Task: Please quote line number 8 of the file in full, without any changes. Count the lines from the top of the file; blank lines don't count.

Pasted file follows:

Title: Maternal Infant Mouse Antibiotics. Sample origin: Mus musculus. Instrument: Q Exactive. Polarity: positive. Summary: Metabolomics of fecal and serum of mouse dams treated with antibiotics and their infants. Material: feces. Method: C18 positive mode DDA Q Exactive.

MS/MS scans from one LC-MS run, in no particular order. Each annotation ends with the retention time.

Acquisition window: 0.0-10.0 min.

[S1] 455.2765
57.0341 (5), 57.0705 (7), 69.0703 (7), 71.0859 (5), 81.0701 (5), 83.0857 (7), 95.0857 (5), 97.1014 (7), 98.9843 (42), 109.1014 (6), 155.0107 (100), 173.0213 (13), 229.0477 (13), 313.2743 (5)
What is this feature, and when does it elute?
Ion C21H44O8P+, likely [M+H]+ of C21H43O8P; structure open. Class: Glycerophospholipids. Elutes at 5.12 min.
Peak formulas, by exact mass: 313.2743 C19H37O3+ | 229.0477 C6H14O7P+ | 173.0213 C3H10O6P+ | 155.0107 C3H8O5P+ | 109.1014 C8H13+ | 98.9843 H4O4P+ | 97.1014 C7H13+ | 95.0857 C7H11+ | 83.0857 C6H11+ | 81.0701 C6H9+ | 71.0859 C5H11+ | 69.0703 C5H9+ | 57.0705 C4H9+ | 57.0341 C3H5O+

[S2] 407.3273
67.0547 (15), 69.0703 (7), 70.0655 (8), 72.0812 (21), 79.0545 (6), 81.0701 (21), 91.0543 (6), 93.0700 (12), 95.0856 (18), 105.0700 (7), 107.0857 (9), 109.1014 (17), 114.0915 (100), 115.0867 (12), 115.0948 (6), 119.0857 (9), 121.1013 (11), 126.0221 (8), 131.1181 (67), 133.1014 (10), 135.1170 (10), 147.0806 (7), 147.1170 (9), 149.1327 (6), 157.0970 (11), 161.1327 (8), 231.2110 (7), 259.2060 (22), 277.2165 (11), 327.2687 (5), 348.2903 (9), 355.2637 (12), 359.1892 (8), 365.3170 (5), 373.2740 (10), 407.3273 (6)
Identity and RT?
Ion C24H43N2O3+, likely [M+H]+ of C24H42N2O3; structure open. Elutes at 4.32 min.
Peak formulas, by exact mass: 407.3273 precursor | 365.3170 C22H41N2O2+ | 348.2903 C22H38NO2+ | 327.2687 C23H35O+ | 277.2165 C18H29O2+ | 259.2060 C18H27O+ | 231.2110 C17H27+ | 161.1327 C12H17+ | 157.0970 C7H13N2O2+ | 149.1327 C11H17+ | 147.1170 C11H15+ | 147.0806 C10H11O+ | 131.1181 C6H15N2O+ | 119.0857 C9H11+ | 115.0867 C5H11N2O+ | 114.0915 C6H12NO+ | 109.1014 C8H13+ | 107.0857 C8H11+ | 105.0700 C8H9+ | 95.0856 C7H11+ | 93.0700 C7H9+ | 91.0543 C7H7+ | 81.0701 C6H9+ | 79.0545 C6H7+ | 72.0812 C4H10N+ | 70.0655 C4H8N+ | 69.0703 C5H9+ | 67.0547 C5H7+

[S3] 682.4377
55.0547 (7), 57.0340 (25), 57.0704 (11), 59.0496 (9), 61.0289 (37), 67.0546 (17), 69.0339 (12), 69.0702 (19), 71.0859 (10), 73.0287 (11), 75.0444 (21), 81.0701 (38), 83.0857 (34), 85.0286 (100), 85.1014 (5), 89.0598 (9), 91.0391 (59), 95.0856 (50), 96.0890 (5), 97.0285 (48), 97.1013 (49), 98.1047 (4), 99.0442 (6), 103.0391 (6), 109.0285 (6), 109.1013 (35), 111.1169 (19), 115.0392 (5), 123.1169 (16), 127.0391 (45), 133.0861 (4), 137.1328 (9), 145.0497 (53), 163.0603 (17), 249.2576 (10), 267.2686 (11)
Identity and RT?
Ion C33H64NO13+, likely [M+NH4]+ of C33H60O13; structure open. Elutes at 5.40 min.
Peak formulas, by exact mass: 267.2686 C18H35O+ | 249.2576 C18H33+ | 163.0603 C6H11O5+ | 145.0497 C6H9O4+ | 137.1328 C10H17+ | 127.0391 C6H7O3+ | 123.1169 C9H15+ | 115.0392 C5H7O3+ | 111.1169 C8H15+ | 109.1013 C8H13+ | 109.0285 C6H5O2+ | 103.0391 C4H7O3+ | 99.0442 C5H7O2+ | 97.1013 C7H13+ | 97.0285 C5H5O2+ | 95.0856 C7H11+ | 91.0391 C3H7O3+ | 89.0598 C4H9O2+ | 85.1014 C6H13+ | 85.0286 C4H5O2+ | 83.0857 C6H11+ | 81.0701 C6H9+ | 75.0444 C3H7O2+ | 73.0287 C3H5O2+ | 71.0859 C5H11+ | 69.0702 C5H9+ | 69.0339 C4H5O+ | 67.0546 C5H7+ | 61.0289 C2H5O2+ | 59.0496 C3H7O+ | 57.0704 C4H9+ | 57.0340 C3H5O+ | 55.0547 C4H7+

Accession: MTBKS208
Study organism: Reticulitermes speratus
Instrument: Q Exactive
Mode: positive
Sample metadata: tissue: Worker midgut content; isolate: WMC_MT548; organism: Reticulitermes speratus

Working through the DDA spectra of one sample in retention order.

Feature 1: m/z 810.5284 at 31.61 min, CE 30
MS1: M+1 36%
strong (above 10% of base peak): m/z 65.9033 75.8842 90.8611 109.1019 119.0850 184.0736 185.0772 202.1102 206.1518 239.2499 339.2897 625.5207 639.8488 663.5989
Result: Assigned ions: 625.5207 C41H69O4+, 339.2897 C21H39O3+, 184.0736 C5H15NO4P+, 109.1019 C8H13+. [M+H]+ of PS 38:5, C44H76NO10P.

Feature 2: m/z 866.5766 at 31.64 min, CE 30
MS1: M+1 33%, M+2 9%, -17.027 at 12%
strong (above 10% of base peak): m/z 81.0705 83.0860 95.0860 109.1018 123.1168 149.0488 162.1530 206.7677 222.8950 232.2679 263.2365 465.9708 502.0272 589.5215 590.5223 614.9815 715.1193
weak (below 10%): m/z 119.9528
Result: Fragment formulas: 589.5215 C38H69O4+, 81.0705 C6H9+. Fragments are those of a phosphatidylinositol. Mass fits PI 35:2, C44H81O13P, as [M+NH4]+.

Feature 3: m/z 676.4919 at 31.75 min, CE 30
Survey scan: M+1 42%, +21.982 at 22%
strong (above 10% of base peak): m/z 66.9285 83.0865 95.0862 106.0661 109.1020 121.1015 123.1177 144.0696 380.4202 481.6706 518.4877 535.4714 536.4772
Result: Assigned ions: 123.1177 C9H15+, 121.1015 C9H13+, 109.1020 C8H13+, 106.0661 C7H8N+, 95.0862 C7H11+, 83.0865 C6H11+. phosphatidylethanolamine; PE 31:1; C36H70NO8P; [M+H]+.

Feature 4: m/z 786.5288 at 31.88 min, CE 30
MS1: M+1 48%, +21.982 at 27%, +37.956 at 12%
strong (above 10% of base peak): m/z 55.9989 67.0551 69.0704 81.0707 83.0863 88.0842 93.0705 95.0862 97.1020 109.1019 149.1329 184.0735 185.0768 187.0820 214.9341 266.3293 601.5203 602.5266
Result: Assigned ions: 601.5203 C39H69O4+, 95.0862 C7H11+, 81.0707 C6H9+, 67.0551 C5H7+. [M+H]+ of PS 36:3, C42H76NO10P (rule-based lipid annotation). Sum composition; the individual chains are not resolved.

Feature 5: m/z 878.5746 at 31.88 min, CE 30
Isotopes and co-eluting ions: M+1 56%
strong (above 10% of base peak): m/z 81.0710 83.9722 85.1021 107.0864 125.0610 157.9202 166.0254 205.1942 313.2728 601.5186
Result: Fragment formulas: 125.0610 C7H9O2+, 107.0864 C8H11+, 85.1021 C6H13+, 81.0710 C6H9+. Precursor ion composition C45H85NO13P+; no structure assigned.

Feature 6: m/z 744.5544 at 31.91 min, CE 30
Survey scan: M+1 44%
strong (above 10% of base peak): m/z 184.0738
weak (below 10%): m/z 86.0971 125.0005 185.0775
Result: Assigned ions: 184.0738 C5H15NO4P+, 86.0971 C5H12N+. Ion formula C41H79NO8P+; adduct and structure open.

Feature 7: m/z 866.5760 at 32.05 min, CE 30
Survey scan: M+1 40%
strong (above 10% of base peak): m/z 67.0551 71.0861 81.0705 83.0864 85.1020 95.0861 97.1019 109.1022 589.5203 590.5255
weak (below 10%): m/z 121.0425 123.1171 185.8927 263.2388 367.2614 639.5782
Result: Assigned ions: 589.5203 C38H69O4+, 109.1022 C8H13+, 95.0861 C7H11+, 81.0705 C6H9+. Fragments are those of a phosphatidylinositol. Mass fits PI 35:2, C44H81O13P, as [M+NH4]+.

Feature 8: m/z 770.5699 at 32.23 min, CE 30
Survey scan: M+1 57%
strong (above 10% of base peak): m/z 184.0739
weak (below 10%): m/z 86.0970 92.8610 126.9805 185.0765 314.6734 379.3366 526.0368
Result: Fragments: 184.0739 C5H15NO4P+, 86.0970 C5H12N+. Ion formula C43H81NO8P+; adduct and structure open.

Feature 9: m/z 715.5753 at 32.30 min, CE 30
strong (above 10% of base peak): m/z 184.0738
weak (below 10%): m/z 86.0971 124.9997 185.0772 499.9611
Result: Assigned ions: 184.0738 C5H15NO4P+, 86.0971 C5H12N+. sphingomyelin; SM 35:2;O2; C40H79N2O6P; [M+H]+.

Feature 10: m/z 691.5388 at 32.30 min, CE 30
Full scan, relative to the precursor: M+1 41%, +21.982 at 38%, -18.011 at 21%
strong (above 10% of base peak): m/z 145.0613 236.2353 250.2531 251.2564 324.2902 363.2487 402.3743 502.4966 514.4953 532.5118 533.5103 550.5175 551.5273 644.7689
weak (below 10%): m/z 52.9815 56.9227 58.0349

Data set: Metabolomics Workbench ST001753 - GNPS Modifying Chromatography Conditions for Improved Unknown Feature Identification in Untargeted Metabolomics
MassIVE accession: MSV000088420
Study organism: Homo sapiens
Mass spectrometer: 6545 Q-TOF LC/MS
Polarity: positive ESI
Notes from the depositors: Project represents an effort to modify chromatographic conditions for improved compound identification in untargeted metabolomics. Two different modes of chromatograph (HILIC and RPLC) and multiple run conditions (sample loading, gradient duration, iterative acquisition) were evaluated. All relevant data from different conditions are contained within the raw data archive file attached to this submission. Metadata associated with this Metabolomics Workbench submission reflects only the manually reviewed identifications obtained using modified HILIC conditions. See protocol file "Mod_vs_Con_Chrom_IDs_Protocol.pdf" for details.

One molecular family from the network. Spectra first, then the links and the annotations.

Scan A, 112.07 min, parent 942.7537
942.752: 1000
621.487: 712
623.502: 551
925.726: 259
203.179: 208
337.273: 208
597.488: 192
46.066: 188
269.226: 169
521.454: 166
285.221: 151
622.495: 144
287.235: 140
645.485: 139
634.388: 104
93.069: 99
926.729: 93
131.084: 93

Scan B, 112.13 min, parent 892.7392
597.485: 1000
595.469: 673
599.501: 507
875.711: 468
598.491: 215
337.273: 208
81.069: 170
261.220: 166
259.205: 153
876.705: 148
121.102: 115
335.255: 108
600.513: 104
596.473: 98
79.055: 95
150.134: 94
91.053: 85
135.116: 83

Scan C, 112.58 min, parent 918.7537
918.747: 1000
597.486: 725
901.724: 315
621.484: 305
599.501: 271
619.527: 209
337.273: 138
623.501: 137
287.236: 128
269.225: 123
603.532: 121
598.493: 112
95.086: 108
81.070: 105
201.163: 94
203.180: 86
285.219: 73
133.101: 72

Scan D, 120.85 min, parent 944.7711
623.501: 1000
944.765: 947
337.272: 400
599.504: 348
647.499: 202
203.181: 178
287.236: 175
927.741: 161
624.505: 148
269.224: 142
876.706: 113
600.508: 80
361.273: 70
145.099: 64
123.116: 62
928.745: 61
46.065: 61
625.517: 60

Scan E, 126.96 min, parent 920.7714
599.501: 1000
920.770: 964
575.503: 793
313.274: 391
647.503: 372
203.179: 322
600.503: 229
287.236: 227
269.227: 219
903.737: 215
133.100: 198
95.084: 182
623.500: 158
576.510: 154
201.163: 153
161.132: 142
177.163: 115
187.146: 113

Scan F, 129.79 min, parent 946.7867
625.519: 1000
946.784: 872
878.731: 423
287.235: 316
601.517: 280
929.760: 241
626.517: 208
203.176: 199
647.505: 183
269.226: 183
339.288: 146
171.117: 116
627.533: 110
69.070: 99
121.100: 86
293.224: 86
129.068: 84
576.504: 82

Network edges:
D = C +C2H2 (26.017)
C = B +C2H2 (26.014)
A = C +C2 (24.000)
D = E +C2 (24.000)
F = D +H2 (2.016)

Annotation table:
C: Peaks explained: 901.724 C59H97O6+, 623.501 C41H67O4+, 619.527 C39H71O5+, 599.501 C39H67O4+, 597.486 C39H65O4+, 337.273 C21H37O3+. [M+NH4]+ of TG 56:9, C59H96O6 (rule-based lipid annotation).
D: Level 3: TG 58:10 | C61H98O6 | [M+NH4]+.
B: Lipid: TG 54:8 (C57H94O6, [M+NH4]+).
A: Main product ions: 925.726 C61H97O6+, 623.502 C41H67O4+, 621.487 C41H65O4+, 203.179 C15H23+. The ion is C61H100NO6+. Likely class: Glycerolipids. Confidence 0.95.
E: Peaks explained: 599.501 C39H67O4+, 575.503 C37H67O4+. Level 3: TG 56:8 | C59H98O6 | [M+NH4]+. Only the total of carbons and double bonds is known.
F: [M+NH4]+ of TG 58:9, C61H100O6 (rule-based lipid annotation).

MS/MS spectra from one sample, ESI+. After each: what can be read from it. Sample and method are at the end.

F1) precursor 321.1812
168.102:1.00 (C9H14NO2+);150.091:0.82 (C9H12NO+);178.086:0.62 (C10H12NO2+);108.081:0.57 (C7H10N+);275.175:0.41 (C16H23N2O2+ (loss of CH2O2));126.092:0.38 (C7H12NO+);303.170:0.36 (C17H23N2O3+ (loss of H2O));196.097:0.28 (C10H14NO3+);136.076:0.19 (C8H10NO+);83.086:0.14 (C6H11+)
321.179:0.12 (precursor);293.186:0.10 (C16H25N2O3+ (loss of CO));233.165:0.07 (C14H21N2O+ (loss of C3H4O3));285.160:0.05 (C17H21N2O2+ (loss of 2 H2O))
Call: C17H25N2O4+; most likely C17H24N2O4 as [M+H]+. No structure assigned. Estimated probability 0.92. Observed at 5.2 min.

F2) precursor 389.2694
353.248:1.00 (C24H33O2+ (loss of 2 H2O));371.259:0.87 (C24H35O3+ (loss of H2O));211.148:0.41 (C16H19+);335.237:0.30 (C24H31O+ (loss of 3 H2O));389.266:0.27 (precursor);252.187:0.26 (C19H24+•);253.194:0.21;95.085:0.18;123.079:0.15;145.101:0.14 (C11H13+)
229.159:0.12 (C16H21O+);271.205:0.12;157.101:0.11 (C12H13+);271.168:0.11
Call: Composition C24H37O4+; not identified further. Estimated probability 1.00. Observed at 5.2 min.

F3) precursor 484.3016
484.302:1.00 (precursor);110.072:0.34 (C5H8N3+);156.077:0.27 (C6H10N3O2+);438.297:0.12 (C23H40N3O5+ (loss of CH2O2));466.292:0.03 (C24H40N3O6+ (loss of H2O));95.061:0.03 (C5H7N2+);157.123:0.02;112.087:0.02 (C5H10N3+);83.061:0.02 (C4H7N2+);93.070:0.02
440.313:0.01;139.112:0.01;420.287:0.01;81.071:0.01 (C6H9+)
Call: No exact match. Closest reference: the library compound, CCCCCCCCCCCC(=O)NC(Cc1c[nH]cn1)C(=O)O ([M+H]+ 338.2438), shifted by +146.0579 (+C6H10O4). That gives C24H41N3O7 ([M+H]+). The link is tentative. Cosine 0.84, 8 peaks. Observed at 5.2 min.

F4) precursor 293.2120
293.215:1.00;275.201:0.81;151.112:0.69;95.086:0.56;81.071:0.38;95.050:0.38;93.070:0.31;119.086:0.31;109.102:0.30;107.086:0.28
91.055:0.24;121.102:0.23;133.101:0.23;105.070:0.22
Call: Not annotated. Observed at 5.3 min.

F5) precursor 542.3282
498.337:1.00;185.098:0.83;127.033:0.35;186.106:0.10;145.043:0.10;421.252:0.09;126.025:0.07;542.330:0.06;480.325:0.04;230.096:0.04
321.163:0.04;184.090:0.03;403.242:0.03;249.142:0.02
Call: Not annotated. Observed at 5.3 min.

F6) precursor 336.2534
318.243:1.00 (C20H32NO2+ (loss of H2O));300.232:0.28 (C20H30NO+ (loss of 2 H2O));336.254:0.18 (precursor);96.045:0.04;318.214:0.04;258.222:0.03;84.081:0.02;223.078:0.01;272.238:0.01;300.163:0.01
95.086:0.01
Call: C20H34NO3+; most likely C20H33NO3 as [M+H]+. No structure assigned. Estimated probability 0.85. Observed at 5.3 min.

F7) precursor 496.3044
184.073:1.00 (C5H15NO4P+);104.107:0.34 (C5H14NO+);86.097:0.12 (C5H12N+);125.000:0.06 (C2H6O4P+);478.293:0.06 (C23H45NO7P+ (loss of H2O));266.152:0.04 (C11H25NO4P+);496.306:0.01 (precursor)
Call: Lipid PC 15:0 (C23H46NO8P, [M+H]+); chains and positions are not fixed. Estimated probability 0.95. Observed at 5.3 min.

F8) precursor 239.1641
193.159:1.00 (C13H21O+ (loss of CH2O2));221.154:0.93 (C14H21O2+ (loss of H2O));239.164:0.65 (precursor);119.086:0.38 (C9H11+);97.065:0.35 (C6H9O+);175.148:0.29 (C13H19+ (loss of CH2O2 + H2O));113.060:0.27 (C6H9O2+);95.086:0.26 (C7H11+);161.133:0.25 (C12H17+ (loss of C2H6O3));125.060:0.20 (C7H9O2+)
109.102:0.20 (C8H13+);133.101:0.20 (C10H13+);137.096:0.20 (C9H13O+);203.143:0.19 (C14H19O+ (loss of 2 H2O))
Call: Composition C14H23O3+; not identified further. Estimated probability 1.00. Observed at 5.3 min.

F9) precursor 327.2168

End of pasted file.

Peak formulas, by exact mass: 313.2743 C19H37O3+ | 229.0477 C6H14O7P+ | 173.0213 C3H10O6P+ | 155.0107 C3H8O5P+ | 109.1014 C8H13+ | 98.9843 H4O4P+ | 97.1014 C7H13+ | 95.0857 C7H11+ | 83.0857 C6H11+ | 81.0701 C6H9+ | 71.0859 C5H11+ | 69.0703 C5H9+ | 57.0705 C4H9+ | 57.0341 C3H5O+